The interior of the Washington rowhouse where the cast of “House Divided” will live for one month. (Britt Nelson/Courtesy of Fullscreen Media)

There isn’t a subject too out there for reality show producers to mine for TV gold — a family of duck-call experts, a group of earnest Americans prepping for Armageddon and now the 2016 presidential election.

Next week, eight politically minded millennials — all strangers, of course — will move into a Capitol Hill rowhouse for one month to hash out their ideological differences while the cameras roll. The show, cheekily titled “House Divided,” will be produced by Fullscreen Media, a “global youth media company” based in Los Angeles.

“It’ll be like ‘Big Brother’ meets the ‘Real World’ but with politics,” explained a rep from Fullscreen. So expect tears and drama at some point. Basically what happens when folks stop being politically correct and start getting real.

The first ingredient in classic reality-show soup is always the house. We’re told the five-bedroom converted schoolhouse with a pool and roof top deck near Lincoln Park is appropriately “insane.” The kind of glammed-up frat house reality fans have come to expect of crazy roommates-meet-crazy roommates shows.

Next in the pot goes the cast.

“Most of the people in the series are very ‘polarizing,’ ” explained the Fullscreen rep. Full identities haven’t been disclosed yet, but the “character” bios we got a peek at sound like a casting director’s dream.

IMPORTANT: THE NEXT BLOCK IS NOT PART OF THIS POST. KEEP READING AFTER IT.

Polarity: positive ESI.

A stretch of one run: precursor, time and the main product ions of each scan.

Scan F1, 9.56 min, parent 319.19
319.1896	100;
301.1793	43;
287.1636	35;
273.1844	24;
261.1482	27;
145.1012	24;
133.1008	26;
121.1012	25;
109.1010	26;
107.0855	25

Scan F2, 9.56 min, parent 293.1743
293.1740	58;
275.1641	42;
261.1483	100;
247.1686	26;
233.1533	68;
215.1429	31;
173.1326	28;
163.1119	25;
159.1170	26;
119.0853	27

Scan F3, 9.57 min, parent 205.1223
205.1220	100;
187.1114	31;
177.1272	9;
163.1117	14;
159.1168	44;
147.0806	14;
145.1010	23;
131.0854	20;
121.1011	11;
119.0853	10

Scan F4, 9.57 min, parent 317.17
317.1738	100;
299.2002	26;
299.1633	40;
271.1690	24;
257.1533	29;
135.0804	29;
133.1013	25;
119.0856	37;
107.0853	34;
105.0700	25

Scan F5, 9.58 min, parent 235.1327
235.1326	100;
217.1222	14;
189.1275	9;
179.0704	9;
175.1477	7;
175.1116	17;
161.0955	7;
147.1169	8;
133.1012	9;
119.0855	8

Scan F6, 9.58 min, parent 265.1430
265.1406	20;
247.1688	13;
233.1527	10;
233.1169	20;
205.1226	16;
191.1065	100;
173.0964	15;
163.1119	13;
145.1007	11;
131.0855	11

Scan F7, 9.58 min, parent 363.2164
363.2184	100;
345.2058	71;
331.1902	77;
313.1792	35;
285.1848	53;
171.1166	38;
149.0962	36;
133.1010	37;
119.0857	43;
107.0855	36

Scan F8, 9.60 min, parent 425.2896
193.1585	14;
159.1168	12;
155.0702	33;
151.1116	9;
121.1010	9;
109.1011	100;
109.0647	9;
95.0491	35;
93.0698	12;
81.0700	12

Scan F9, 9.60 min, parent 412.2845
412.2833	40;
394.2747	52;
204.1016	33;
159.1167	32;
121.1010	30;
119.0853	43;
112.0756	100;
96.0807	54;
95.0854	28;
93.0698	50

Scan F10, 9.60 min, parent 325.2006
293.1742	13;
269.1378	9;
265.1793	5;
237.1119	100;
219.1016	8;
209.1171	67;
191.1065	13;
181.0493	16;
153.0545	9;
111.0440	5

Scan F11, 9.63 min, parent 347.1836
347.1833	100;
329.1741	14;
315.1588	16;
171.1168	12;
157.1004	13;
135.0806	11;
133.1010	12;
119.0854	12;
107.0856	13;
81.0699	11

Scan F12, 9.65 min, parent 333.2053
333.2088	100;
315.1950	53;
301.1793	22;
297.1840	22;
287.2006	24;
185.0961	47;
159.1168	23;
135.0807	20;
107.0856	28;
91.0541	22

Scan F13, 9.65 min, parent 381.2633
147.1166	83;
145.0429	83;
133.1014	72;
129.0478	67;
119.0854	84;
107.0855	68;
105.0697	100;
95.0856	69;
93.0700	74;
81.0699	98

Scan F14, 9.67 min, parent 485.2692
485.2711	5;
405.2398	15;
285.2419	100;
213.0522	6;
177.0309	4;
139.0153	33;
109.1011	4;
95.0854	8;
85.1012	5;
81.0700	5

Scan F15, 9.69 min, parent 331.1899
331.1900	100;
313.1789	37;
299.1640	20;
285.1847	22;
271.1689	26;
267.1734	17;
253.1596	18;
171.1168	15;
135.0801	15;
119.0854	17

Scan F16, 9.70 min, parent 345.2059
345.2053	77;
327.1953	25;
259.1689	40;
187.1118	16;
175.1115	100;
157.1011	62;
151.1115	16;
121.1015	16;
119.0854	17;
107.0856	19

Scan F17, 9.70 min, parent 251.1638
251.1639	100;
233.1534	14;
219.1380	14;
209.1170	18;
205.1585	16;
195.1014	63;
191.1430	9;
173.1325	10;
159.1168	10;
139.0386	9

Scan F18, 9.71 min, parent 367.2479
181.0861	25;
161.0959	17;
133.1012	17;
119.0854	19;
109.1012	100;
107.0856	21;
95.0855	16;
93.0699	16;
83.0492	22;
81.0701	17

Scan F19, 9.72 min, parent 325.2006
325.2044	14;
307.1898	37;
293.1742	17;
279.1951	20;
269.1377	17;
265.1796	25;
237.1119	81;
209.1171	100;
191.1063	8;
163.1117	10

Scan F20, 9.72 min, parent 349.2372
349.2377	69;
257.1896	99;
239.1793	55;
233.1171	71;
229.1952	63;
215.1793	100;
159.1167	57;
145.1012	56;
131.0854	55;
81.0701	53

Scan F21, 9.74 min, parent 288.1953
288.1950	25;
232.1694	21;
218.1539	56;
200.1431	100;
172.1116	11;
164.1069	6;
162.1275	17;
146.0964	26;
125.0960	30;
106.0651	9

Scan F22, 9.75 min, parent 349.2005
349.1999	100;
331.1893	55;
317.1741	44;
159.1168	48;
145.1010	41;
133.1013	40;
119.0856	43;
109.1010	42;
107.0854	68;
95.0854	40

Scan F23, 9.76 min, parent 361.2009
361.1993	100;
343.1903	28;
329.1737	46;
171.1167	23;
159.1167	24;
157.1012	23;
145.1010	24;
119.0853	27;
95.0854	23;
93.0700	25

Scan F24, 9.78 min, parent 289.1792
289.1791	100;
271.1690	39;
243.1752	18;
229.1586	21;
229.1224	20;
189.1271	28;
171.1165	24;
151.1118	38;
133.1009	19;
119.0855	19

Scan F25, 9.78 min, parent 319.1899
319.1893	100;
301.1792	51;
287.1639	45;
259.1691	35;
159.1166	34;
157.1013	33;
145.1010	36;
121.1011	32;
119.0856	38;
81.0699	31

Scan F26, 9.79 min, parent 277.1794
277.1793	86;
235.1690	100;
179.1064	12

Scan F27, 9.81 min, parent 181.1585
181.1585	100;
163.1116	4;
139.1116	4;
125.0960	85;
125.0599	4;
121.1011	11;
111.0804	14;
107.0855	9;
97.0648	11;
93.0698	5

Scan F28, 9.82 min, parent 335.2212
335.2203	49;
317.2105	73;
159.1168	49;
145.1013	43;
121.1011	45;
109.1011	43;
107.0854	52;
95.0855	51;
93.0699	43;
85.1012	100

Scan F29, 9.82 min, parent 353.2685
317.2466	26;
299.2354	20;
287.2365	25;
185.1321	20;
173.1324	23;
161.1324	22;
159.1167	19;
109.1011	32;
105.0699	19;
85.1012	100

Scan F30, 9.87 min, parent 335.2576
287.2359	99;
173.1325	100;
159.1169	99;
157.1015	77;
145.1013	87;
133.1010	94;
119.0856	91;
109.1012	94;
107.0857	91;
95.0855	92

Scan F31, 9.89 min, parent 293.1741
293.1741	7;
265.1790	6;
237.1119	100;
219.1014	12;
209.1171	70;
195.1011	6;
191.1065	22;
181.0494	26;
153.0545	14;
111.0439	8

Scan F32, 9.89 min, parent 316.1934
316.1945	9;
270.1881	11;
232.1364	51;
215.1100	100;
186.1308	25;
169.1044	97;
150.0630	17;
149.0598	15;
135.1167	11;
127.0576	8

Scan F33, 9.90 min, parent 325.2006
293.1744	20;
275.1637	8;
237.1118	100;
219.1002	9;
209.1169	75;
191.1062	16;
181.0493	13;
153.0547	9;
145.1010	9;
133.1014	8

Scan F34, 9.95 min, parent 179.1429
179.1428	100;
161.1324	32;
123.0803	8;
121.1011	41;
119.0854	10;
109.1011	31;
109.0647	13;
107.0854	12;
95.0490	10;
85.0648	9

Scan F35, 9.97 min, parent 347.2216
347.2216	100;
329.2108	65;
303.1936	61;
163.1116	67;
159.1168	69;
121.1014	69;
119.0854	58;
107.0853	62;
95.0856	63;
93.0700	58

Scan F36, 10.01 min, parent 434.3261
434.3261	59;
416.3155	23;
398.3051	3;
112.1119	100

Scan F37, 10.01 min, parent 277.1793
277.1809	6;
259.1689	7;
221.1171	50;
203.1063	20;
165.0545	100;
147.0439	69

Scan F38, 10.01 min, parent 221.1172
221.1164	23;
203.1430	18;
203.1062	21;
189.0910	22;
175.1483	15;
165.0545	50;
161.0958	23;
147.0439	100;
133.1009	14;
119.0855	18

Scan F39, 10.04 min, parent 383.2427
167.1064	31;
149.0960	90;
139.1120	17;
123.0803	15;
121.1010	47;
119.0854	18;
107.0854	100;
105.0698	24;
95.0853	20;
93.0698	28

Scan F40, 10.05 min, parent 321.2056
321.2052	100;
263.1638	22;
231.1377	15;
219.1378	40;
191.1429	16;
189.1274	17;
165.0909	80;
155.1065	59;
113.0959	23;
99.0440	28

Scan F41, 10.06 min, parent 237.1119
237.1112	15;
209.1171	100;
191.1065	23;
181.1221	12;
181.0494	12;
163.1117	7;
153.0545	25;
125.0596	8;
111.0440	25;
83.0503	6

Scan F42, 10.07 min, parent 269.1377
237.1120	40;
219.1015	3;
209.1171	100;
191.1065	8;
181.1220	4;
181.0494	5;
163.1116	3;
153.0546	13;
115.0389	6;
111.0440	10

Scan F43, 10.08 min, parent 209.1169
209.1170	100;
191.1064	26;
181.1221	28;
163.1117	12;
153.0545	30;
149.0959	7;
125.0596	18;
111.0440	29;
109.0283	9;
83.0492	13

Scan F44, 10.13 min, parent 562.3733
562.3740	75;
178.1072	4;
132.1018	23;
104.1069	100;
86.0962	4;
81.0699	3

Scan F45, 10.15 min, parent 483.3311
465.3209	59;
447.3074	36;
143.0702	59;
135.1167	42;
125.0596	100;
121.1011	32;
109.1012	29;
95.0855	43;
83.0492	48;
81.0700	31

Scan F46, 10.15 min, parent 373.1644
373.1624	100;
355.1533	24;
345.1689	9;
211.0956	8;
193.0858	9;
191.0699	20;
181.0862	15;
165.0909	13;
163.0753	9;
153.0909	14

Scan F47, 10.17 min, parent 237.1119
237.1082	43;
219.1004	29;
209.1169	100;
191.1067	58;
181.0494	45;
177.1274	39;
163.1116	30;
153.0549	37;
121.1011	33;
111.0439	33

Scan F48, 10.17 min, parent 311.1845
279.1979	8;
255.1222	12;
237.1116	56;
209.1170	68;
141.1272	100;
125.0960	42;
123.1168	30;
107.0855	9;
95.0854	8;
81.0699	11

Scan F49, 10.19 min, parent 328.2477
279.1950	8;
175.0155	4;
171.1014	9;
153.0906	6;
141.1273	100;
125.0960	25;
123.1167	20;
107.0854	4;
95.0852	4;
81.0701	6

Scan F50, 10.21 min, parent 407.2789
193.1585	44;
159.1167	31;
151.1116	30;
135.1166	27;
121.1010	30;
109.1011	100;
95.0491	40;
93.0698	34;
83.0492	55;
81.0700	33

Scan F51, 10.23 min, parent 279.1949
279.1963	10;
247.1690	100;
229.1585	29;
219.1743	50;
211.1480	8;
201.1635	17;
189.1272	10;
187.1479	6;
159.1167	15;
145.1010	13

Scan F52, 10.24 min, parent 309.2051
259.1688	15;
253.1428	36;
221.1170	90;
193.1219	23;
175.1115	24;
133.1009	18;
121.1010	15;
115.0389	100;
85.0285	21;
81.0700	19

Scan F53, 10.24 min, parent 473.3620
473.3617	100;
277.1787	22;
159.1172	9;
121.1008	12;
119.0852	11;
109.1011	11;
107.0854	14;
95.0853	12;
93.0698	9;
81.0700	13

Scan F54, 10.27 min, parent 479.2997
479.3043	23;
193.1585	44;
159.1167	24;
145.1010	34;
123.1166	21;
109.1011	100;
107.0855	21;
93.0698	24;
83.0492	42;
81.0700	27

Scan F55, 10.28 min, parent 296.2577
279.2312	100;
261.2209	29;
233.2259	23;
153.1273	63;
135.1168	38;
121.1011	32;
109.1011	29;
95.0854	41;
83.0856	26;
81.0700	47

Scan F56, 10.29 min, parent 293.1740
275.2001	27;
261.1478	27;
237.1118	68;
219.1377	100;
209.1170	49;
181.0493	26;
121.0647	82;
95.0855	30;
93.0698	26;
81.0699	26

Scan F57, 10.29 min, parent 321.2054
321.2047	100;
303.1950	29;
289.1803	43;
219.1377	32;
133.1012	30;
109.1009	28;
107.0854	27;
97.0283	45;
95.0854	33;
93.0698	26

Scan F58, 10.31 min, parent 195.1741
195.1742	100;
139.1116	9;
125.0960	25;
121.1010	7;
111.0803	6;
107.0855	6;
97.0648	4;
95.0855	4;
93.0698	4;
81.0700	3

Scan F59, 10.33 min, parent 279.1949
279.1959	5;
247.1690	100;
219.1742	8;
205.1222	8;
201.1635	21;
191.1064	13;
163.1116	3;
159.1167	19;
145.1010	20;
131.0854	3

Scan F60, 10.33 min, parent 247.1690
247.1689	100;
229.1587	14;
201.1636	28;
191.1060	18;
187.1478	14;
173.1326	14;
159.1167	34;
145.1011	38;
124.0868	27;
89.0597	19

There’s the 18-year-old gay black Republican who will probably vote for Donald Trump, the Libertarian Ivy League beauty queen, the Middle Eastern Democrat who got kicked out of a Trump rally for brandishing a “love Trumps hate” sign, and of course, there’s the bartender from the District who says he has never met a Trump supporter.

In between sharing a roof, going out on the town (look out H Street) and doing volunteer work, this motley crew will dive into “hot button issues” such as abortion, racial discrimination, gun violence, transgender rights, climate change and immigration.

The goal of all this — besides an entertaining live reenactment of awkward Thanksgiving conversations — according to Fullscreen, will explore whether millennials, the generation all older generations love to mock, “can do a better job than our elected officials, and change minds through conversation.”

It’s a lofty goal for a reality show, excuse us, “unscripted series,” but stranger things have happened, and one need only look at the current presidential campaign for evidence of that.

“House Divided” begins shooting July 20 (look for the cameras in and around Capitol Hill) and is scheduled to air on Fullscreen sometime in the fall.